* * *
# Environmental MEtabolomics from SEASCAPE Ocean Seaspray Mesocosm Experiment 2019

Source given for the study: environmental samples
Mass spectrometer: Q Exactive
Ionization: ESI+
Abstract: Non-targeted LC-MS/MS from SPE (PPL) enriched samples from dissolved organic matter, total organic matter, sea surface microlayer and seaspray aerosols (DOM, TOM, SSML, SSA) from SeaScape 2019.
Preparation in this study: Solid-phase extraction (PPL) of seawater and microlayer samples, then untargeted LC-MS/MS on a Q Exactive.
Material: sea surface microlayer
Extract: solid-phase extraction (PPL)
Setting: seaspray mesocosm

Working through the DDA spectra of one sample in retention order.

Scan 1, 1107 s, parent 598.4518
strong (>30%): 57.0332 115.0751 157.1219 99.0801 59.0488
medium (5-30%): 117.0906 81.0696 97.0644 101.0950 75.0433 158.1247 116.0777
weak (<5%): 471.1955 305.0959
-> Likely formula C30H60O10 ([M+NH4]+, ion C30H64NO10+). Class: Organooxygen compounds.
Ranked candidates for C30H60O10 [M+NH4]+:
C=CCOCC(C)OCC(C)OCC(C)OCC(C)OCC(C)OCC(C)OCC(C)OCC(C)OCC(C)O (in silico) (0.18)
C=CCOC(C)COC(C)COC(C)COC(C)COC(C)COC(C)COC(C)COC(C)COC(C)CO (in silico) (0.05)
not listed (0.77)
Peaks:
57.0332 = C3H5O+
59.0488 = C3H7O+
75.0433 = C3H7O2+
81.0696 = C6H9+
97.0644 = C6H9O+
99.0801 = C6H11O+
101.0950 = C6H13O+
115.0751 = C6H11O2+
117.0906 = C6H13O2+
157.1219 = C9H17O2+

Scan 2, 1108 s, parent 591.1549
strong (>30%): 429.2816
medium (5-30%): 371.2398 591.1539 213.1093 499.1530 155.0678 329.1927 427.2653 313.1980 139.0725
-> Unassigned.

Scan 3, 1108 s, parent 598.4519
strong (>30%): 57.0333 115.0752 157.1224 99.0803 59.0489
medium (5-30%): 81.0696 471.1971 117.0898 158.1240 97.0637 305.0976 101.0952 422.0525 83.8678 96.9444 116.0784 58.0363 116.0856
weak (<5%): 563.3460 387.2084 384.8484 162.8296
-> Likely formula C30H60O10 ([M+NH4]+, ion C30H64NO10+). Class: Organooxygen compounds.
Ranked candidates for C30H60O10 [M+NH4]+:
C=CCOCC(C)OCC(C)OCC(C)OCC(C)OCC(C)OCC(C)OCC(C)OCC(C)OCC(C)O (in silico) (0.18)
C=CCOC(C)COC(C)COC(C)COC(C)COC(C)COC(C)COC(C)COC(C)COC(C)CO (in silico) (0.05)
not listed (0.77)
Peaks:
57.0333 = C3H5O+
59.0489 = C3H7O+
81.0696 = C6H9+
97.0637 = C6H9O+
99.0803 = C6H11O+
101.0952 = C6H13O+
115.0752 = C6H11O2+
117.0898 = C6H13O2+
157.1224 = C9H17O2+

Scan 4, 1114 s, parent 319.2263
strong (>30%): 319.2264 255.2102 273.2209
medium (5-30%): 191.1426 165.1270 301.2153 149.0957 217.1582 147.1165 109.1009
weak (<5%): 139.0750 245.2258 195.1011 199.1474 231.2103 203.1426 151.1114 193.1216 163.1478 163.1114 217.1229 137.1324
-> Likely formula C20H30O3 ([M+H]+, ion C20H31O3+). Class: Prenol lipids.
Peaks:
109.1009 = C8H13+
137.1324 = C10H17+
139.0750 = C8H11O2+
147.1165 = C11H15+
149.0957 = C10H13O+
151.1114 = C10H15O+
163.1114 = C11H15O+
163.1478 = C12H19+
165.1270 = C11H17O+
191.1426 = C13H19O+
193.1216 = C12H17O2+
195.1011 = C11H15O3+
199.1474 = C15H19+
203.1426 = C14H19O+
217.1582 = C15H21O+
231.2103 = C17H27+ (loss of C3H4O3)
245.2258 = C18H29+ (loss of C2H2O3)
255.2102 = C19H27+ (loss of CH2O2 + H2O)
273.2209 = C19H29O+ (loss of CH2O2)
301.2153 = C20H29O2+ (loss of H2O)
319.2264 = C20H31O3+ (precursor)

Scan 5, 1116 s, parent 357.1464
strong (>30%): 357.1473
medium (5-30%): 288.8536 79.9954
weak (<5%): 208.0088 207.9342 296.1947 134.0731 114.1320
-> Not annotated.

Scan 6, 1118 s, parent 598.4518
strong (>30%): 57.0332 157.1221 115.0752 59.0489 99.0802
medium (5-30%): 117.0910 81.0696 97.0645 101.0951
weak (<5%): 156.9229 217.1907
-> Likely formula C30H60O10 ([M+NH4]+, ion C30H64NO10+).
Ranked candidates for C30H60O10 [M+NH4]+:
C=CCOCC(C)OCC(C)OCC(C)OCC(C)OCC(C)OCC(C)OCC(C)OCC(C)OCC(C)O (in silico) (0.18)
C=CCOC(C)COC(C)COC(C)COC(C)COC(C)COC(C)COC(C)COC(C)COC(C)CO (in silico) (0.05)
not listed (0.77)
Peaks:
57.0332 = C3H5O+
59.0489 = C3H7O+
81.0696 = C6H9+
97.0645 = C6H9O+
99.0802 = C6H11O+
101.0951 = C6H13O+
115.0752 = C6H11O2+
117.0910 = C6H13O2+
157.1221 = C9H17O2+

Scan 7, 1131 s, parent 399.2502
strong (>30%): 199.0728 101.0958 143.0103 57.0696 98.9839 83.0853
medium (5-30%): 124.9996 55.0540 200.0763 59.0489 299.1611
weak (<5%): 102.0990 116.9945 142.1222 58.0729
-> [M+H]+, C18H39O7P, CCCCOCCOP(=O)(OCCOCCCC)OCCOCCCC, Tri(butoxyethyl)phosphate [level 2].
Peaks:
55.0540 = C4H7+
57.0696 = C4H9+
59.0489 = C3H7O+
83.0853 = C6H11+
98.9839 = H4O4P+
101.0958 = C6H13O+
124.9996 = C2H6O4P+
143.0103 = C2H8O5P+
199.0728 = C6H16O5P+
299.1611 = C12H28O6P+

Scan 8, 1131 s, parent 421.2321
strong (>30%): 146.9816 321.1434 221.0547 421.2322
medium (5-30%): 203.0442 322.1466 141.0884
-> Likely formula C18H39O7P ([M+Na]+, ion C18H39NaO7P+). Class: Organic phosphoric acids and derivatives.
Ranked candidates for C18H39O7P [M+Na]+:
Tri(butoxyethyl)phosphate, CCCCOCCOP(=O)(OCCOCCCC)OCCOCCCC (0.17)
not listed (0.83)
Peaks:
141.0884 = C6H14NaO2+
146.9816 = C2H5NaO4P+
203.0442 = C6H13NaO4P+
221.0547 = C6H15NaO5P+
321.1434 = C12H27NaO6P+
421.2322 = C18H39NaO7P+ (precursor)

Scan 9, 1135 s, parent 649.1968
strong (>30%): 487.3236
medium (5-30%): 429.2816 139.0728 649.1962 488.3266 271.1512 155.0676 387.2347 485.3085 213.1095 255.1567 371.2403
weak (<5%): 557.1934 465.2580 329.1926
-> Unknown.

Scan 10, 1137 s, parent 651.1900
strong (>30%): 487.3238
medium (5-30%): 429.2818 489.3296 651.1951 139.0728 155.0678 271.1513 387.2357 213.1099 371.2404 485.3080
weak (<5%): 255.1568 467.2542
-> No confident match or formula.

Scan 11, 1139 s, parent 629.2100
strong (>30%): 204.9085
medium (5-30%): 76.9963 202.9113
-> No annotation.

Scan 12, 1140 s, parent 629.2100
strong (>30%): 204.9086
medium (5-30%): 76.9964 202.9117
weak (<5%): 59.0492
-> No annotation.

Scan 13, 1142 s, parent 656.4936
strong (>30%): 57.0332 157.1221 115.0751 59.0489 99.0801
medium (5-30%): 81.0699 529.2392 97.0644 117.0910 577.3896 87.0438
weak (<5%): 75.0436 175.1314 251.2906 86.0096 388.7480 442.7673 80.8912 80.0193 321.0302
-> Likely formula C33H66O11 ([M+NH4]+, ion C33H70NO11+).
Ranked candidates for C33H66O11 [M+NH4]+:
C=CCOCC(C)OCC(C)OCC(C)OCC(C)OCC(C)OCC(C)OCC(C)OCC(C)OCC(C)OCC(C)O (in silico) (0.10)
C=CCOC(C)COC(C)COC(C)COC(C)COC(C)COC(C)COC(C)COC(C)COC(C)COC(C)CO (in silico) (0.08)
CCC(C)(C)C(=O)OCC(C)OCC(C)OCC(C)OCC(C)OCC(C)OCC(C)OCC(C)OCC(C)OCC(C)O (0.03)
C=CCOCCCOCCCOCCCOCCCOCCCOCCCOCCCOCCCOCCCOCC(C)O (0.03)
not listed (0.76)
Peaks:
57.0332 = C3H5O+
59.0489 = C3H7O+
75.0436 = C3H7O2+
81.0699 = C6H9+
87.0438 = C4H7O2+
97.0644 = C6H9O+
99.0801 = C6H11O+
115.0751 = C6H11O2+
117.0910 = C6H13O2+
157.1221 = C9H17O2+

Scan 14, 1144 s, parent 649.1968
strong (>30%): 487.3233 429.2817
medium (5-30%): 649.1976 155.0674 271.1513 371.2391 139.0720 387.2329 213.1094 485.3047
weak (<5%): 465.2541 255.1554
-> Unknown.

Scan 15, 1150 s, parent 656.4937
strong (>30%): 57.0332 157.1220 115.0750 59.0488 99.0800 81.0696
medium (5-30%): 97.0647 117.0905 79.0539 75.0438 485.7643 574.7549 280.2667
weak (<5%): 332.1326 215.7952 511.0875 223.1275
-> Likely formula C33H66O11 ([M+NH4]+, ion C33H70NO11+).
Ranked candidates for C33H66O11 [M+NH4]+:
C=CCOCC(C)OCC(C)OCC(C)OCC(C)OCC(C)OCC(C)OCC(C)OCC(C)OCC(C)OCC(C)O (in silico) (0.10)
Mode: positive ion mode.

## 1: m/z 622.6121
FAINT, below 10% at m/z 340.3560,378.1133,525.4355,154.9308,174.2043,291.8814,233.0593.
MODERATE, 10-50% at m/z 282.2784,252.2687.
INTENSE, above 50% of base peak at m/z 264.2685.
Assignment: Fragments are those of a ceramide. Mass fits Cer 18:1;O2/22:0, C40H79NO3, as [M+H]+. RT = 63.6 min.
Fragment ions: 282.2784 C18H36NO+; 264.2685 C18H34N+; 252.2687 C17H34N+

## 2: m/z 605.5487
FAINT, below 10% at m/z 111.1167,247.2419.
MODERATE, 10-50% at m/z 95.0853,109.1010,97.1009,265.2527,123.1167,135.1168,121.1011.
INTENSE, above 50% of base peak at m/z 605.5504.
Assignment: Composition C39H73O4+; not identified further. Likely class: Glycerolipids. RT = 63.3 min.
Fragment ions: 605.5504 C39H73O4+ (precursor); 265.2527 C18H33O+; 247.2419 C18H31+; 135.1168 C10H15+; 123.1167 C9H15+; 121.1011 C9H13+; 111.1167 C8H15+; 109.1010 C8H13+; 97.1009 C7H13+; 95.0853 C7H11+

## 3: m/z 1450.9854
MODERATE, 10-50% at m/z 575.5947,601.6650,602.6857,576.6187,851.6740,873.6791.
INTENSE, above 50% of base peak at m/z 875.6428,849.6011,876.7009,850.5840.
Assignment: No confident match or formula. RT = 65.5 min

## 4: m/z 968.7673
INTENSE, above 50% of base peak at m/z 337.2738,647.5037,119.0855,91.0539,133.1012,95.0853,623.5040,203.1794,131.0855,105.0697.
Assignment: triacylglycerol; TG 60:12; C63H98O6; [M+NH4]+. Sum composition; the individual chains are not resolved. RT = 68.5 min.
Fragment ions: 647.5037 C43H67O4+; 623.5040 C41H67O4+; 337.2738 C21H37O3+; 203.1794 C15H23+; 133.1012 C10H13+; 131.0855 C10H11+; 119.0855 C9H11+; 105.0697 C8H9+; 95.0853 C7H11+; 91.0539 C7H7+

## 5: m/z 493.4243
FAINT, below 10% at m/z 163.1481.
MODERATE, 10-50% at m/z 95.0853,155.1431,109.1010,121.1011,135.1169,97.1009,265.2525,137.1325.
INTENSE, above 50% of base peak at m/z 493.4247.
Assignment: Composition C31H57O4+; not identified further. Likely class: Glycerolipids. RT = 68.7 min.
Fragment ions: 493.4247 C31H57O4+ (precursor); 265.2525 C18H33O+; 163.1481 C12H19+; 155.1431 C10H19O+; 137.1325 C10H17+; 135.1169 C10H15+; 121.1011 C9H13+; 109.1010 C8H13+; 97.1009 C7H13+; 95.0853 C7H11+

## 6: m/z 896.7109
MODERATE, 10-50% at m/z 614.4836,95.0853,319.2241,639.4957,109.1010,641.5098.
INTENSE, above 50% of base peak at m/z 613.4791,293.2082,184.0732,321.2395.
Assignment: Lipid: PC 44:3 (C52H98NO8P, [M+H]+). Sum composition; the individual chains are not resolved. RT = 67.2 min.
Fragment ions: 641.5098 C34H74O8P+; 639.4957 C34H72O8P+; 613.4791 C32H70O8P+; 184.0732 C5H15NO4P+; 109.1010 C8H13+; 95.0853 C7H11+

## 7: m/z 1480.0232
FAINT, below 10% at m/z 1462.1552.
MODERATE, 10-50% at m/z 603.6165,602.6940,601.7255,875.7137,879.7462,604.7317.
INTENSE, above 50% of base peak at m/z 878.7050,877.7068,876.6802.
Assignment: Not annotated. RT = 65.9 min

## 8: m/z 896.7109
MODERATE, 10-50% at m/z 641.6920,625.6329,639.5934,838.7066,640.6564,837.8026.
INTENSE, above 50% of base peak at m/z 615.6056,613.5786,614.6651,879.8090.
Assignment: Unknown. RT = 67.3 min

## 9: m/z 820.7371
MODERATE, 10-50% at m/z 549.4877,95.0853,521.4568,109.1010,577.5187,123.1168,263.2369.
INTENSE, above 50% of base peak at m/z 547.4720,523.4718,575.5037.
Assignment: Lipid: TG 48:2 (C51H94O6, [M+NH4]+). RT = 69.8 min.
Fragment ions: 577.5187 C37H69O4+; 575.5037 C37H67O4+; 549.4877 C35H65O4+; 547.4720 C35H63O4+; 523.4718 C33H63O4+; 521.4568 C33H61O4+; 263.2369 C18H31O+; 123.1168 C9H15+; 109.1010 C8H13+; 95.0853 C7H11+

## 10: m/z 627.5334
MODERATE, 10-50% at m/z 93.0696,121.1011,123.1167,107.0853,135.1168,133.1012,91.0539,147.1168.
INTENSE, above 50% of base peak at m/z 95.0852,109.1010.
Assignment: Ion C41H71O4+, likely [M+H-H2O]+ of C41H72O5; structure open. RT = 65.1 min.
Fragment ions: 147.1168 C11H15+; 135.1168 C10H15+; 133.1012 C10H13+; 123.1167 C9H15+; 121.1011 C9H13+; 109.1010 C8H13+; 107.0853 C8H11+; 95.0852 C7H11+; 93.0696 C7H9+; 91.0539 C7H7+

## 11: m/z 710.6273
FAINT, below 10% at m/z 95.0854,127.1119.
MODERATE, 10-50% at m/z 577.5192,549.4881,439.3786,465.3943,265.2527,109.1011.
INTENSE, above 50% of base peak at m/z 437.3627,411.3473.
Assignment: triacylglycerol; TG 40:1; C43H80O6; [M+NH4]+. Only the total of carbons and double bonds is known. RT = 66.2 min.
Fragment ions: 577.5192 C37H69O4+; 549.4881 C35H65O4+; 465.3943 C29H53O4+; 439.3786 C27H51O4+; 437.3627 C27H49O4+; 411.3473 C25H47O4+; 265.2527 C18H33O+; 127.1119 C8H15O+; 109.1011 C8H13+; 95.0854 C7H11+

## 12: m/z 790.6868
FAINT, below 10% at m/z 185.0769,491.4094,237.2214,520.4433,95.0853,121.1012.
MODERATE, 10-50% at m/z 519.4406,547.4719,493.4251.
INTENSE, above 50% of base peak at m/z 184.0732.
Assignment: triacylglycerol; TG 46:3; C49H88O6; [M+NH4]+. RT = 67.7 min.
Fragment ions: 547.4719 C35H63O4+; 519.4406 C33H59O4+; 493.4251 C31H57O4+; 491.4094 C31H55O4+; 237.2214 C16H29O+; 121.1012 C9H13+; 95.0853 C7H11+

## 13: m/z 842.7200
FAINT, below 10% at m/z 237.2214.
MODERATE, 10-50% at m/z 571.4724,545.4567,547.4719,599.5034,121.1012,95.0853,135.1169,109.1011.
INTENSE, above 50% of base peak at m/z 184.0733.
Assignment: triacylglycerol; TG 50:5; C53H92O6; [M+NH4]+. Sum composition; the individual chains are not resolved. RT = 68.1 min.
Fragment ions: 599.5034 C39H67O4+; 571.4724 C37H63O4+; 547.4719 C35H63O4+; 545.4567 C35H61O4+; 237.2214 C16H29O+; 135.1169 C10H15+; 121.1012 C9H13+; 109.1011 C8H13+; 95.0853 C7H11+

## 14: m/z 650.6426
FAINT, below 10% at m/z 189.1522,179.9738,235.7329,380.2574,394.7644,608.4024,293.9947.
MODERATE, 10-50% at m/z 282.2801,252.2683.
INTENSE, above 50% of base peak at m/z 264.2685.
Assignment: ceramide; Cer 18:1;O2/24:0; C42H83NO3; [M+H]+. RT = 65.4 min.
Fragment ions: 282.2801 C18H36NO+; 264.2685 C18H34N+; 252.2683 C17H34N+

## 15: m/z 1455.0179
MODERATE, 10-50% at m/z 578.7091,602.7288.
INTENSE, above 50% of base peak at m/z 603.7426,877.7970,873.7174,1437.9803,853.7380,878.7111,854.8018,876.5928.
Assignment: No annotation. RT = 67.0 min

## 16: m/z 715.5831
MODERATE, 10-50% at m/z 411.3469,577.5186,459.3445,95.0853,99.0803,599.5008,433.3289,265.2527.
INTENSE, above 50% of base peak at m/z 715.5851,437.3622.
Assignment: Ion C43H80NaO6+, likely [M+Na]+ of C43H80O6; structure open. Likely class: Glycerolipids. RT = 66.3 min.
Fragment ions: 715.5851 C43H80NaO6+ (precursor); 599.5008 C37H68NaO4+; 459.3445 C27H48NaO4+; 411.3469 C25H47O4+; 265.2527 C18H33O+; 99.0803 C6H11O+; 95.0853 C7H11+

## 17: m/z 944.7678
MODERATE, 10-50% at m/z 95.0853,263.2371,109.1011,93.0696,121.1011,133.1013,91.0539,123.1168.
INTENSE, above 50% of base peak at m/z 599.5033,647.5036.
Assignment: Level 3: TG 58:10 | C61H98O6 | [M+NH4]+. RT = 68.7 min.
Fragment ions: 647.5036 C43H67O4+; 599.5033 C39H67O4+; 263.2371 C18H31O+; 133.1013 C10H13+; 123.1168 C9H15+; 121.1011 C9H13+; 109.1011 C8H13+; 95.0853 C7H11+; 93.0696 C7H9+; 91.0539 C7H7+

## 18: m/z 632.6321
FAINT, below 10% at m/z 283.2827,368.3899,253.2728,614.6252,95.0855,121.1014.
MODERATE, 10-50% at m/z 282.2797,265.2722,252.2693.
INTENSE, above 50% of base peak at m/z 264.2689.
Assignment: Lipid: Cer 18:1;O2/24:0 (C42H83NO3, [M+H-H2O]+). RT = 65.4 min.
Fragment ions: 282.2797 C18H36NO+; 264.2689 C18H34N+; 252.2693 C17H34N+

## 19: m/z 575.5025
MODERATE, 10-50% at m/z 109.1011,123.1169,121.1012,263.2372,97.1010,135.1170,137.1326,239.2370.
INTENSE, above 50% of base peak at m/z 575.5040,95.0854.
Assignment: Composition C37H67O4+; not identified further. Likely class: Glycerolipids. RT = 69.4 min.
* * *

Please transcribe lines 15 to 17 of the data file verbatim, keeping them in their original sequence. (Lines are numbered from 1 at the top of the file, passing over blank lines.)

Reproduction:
-> Likely formula C30H60O10 ([M+NH4]+, ion C30H64NO10+). Class: Organooxygen compounds.
Ranked candidates for C30H60O10 [M+NH4]+:
C=CCOCC(C)OCC(C)OCC(C)OCC(C)OCC(C)OCC(C)OCC(C)OCC(C)OCC(C)O (in silico) (0.18)